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3 Reasons Democrats Are Freaking Out About Hillary Clinton

Then-Secretary of State Hillary Clinton checking her phone in 2010. For many Democrats, the answer to the question: "If not Hillary, who?" is — disaster.
AFP/Getty Images
Then-Secretary of State Hillary Clinton checking her phone in 2010. For many Democrats, the answer to the question: "If not Hillary, who?" is — disaster.

The back-to-back Clinton controversies are making Democrats queasy.

At a time when more than a dozen Republican presidential hopefuls are jostling each other in New Hampshire and Iowa, this should be a great moment for the virtually unopposed Hillary Clinton. She could be staying above the fray, using the time to staff up and prepare her policy agenda. But that's not what's happening.

Instead, she's fending off a pair of controversies — one on her use of a personal email account (linked to a server in her home in Chappaqua, N.Y.), while she was secretary of state and a second on the Clinton Foundation's fundraising from foreign governments. While we await an expected Clinton "conversation" later this week about them, here are some reasons why Democrats are freaking out about Hillary Clinton's current troubles and one reason why maybe they shouldn't.

Why they're freaking out:

1. Democrats feel like they've just stepped into the wayback machine and not in a good way.

The revelations revive all the old 1990s tropes about the Clintons — that there's always a whiff of "Pay to Play" in Clinton World; they're blind to appearances of impropriety; they feel the rules don't apply to them; and they aren't transparent. That's part of why Sen. Dianne Feinstein, D-Calif. — one of the most important voices in the party — said on NBC's Meet the Press Sunday Clinton should "step up" and explain the emails. Feinstein said what many other Democrats think — that continued silence from Clinton will hurt her even more.

2. It won't go away any time soon.

The State Department will take months to go through the 55,000 emails Clinton has turned over to them (which isn't even all of the emails); congressional Republicans will hold hearings until Election Day; and Republican presidential candidates will be sure to keep beating the drum.

3. There's no Plan B.

This is the great irony — that although it's historically very difficult to succeed a two-term president of your own party (it has happened just once since 1948) Democrats had been looking forward to a relatively favorable 2016. President Obama's approval ratings have improved some, the economy is getting better, and the Democrats have some advantages in the Electoral College. Plus, Clinton leads in all the polls. That's all good news for Democrats, unless something happens with Clinton to derail her frontrunner status. There is only one truly viable Democrat presidential candidate — her. Former Virginia Sen. Jim Webb, former Maryland Gov. Martin O'Malley and Vice President Joe Biden may run, but polls show they don't pose much of a challenge to Clinton. And if she did implode on her own — because of these scandals or others — Democrats aren't confident any of the other potential candidates are strong enough to beat Jeb Bush (if he can get through a primary).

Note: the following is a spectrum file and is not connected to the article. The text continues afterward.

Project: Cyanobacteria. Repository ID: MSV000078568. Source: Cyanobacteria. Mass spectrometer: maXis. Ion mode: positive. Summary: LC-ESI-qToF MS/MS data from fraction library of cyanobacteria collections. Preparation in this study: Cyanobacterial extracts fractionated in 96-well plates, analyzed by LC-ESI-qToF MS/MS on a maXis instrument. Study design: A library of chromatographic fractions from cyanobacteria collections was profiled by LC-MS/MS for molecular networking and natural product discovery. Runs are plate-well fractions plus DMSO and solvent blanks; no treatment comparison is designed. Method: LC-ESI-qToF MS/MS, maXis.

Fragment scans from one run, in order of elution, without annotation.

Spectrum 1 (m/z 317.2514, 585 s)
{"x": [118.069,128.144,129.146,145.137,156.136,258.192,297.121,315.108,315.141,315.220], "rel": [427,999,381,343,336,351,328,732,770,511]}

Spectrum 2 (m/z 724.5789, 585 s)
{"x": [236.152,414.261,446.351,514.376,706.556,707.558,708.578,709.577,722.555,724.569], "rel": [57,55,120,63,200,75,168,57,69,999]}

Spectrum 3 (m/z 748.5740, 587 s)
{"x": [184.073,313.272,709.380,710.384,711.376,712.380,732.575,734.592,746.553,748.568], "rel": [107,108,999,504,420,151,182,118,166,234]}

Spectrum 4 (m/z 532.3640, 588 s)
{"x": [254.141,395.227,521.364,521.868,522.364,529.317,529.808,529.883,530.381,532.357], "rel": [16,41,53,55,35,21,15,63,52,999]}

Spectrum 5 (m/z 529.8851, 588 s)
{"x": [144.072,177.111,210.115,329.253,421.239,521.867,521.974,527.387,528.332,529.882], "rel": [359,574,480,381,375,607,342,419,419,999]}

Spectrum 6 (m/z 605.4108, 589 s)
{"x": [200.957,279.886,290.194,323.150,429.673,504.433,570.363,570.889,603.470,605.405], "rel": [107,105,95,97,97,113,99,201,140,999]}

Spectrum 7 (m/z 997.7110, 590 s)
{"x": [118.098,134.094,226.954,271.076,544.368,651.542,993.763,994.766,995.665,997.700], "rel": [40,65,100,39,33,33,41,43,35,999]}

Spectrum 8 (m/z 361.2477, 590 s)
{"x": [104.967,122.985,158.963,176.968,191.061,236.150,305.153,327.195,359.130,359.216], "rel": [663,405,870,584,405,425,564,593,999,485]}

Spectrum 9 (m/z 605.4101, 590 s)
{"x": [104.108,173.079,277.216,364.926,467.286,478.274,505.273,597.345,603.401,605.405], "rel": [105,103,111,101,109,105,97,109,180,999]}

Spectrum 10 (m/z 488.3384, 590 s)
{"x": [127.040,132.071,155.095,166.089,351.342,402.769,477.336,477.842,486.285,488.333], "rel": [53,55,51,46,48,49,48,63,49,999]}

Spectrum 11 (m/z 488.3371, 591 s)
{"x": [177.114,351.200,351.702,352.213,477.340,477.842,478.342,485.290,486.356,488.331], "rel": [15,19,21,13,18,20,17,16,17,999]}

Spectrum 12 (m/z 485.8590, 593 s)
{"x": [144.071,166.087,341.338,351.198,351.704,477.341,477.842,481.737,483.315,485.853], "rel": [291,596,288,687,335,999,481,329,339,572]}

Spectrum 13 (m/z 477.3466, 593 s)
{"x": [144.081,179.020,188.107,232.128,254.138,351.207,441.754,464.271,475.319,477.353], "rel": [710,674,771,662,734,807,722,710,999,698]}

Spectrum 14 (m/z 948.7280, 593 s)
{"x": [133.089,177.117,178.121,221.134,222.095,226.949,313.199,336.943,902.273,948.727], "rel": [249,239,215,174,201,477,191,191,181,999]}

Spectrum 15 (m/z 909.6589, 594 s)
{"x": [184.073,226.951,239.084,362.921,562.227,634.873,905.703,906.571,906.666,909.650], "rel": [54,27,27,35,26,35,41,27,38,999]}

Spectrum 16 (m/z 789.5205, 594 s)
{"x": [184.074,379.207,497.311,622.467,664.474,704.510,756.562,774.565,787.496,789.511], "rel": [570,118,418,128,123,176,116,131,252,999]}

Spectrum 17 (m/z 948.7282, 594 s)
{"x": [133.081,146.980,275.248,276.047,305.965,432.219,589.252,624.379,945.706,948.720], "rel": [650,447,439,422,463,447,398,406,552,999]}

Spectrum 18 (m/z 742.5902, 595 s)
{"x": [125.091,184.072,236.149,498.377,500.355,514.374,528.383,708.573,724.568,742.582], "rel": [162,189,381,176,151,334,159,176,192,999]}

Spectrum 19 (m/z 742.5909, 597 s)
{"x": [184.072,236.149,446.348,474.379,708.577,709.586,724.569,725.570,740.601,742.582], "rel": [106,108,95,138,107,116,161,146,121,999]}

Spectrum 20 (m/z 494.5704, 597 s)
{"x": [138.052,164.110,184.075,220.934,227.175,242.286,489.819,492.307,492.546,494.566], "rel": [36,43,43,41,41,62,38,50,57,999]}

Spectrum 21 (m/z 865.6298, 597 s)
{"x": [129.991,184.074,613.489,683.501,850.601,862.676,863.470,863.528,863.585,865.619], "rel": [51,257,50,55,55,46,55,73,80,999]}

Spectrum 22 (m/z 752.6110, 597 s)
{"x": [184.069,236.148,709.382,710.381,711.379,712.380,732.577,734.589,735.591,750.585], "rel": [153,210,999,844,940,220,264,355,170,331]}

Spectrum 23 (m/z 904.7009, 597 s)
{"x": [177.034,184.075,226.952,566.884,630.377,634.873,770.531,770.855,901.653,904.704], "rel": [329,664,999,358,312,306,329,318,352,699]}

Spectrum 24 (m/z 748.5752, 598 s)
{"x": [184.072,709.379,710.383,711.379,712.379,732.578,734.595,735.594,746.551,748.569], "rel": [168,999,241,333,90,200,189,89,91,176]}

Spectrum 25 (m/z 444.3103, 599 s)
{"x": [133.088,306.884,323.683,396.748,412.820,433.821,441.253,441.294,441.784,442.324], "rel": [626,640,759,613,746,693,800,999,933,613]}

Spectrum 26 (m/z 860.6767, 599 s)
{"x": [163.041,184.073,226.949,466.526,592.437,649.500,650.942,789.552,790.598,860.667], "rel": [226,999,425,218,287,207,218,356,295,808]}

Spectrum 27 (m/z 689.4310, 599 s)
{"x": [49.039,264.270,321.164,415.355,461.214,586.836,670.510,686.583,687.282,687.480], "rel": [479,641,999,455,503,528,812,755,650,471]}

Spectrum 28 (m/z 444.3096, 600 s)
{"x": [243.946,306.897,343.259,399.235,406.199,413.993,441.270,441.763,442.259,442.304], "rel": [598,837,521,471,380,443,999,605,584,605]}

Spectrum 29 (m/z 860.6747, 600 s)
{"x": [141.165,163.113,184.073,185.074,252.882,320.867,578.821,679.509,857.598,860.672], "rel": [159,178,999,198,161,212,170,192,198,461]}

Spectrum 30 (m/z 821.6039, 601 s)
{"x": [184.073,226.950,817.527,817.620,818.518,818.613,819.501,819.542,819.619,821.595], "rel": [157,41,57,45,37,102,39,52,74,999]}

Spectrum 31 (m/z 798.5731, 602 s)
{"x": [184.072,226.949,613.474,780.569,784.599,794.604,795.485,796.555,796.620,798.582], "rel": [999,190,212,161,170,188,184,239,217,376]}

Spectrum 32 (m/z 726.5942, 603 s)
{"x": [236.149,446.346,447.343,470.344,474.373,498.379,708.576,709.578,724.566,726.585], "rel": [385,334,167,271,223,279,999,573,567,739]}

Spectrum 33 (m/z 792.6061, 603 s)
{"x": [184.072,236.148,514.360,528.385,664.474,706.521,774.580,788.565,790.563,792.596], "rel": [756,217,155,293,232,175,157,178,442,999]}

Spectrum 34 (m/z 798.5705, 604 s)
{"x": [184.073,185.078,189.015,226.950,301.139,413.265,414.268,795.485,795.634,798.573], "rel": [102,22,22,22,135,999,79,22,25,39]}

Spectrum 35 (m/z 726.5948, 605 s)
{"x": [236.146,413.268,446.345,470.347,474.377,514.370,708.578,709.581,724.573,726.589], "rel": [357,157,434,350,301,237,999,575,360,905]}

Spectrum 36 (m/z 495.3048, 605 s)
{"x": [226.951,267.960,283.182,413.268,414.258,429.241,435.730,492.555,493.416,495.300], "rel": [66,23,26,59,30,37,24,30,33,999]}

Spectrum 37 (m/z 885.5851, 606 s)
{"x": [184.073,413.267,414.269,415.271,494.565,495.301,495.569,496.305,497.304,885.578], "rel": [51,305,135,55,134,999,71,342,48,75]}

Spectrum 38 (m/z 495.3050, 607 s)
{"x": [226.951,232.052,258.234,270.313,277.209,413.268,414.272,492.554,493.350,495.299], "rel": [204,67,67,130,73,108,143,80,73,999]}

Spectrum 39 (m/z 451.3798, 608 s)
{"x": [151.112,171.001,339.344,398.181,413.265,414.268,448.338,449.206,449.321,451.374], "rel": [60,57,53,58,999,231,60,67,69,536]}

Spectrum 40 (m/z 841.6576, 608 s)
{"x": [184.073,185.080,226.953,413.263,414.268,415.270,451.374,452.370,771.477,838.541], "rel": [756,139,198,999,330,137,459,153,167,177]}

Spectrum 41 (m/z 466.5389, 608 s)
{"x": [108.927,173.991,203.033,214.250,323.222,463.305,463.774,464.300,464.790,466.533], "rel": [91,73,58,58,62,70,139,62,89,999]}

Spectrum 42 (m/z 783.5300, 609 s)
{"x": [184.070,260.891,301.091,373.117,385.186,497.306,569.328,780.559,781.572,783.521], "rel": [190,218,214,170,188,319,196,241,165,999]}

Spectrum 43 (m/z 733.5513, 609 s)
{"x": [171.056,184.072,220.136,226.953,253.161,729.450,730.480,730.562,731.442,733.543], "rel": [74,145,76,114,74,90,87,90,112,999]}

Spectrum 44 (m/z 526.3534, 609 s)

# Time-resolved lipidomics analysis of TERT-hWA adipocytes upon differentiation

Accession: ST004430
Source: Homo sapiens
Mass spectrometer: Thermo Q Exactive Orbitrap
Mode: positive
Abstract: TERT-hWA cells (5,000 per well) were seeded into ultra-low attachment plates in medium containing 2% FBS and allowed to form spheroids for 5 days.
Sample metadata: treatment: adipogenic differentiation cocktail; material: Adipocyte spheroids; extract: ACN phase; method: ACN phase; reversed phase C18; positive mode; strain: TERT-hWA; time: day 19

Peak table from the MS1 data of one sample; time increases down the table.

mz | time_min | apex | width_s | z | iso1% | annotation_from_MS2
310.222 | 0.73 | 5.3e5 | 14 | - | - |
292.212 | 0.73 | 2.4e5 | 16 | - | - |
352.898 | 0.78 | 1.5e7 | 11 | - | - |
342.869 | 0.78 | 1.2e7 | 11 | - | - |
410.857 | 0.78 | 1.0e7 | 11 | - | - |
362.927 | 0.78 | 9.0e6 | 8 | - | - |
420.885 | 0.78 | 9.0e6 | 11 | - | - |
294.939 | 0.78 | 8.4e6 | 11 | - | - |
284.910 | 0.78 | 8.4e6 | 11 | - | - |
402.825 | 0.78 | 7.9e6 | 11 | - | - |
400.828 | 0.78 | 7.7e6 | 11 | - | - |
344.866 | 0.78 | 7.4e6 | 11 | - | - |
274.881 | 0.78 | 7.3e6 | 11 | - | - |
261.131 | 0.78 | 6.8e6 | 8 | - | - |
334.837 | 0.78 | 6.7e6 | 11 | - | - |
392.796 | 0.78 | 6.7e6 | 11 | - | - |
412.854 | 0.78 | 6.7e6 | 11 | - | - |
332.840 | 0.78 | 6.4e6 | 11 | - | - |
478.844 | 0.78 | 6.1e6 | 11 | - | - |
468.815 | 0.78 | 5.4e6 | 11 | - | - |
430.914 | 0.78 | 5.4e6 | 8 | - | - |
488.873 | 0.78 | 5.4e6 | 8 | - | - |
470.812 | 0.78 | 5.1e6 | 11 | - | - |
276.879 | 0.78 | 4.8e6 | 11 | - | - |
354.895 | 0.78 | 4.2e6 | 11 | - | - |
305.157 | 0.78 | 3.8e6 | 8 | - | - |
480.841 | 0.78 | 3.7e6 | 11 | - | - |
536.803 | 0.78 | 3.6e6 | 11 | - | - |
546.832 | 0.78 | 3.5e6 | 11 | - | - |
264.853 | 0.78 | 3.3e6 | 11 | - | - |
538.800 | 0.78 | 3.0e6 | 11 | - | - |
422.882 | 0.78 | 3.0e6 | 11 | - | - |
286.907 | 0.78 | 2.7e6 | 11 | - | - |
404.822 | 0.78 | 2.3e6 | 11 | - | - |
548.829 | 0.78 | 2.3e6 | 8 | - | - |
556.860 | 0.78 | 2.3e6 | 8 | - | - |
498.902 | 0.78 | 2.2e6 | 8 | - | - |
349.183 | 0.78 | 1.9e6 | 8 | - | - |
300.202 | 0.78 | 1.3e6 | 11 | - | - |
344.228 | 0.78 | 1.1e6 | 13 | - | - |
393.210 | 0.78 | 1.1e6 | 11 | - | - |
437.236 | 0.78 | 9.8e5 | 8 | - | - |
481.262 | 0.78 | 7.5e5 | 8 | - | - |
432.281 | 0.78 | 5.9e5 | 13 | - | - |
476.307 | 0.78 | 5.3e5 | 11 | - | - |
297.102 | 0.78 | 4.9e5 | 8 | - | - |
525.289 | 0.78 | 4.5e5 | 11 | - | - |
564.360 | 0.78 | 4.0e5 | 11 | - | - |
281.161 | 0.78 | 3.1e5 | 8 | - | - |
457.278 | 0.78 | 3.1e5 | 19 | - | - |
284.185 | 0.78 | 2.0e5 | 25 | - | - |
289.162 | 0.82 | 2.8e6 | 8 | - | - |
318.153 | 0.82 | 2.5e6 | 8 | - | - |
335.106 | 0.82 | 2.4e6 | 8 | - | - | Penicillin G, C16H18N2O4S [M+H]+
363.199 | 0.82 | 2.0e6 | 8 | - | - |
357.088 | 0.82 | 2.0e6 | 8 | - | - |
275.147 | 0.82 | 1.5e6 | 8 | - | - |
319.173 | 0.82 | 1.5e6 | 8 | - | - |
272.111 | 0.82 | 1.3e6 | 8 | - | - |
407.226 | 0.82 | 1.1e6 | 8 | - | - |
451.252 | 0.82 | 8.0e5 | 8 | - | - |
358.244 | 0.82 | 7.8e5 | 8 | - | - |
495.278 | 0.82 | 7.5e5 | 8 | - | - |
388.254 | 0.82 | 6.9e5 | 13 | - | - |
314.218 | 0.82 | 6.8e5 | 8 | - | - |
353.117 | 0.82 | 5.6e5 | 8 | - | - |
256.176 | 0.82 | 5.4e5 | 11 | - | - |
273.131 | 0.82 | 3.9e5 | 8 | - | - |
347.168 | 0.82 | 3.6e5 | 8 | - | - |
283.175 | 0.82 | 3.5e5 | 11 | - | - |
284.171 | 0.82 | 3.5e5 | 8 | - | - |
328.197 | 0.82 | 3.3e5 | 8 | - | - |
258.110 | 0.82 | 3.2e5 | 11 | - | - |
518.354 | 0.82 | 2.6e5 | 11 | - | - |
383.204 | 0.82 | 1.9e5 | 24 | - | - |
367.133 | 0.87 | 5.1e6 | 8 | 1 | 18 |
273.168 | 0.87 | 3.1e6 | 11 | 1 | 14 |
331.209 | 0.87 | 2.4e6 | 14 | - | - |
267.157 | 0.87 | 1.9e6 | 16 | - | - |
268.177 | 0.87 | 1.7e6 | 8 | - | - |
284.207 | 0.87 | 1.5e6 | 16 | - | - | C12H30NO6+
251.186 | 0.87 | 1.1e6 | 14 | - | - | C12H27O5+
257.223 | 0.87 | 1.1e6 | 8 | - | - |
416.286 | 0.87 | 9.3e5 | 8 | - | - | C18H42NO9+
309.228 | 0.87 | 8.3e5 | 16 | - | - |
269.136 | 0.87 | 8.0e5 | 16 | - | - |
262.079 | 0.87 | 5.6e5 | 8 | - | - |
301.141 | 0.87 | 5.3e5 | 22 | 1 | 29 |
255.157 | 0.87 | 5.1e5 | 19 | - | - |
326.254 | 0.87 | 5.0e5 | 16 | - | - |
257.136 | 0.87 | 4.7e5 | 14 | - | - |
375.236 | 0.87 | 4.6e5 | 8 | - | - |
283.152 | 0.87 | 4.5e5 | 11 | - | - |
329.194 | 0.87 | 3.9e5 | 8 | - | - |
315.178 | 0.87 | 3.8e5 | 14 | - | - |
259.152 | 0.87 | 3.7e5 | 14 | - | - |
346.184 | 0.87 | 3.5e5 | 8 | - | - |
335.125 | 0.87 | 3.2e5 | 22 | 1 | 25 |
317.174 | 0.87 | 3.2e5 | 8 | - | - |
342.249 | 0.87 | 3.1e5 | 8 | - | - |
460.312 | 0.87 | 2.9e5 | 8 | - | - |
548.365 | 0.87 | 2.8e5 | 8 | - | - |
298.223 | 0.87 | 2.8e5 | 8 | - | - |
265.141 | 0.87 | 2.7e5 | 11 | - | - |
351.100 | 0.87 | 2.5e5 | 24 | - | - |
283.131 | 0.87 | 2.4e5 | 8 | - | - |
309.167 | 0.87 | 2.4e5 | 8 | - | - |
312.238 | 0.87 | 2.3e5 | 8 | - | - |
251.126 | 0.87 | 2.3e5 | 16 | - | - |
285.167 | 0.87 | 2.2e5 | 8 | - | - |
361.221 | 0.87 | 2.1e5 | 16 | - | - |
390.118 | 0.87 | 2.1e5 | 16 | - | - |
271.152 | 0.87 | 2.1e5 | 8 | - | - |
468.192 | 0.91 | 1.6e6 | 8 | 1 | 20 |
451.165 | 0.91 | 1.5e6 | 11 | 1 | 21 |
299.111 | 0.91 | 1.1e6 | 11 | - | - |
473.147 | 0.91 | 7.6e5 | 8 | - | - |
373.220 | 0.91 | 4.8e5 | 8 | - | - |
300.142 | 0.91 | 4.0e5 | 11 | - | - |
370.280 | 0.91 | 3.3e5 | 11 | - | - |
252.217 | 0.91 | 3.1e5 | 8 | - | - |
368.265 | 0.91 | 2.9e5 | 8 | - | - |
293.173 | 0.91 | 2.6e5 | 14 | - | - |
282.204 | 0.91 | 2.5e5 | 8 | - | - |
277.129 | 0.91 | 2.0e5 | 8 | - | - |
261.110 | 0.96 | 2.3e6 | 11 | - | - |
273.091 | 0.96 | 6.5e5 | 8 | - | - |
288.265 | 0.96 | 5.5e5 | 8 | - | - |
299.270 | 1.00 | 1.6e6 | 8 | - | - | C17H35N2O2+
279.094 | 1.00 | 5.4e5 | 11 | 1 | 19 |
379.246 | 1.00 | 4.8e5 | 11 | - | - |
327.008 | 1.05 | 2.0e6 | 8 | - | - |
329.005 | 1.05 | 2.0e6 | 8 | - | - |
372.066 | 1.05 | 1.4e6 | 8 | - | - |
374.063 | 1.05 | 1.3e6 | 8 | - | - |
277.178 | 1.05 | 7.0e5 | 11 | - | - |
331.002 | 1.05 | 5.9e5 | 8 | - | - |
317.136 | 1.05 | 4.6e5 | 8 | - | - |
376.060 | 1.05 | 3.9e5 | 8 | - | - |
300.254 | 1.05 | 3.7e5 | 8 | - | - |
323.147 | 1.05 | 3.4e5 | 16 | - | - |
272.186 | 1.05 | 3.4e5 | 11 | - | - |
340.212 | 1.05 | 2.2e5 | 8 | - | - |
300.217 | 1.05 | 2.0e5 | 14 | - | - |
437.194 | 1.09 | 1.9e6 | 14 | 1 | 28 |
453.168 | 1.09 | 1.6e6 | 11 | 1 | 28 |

Despite all the party's advantages, Democrats have a surprisingly thin bench of presidential talent. For many Democrats, the answer to the question: "If not Hillary, who?" is — disaster.

Why they maybe shouldn't freak out:

1. Maybe Democrats are just being their usual excitable selves — and there's still lots of time before the election.

Democrats are known to be a party that picks at self-inflicted wounds and gets in a circle when it's time to form a firing squad. So here's what Democratic optimists think/hope will happen. Once Clinton herself addresses the matter, she might have a satisfactory explanation. The fact that foreign governments have been giving to the Clinton Foundation has been disclosed by the foundation itself for years. Almost all the donations were annual installments of pledges made before she was secretary of state. One donation, however, the $500,000 from Algeria for Haitian earthquake relief, was not.

As for the emails, although we will never know what we don't know — since Clinton has control of the server and the emails and gets to decide herself what to disclose — one Democratic House member said he has seen the emails and claims there's nothing there. California Democrat Adam Schiff said he has seen all the emails that were turned over to the House GOP-run select committee on Benghazi. He points out that, since last summer, the House committee knew about Clinton's private email account and, now, there's nothing stopping them from releasing all the emails. This is the scenario that Democrats are hoping for — that, eventually, Clinton's emails will all be released and there will be nothing damning in them. Plus, there are still 21 months to go until Election Day — plenty of time for story lines to change.

Copyright 2021 NPR. To see more, visit https://www.npr.org.

Mara Liasson is a national political correspondent for NPR. Her reports can be heard regularly on NPR's award-winning newsmagazine programs Morning Edition and All Things Considered. Liasson provides extensive coverage of politics and policy from Washington, DC — focusing on the White House and Congress — and also reports on political trends beyond the Beltway.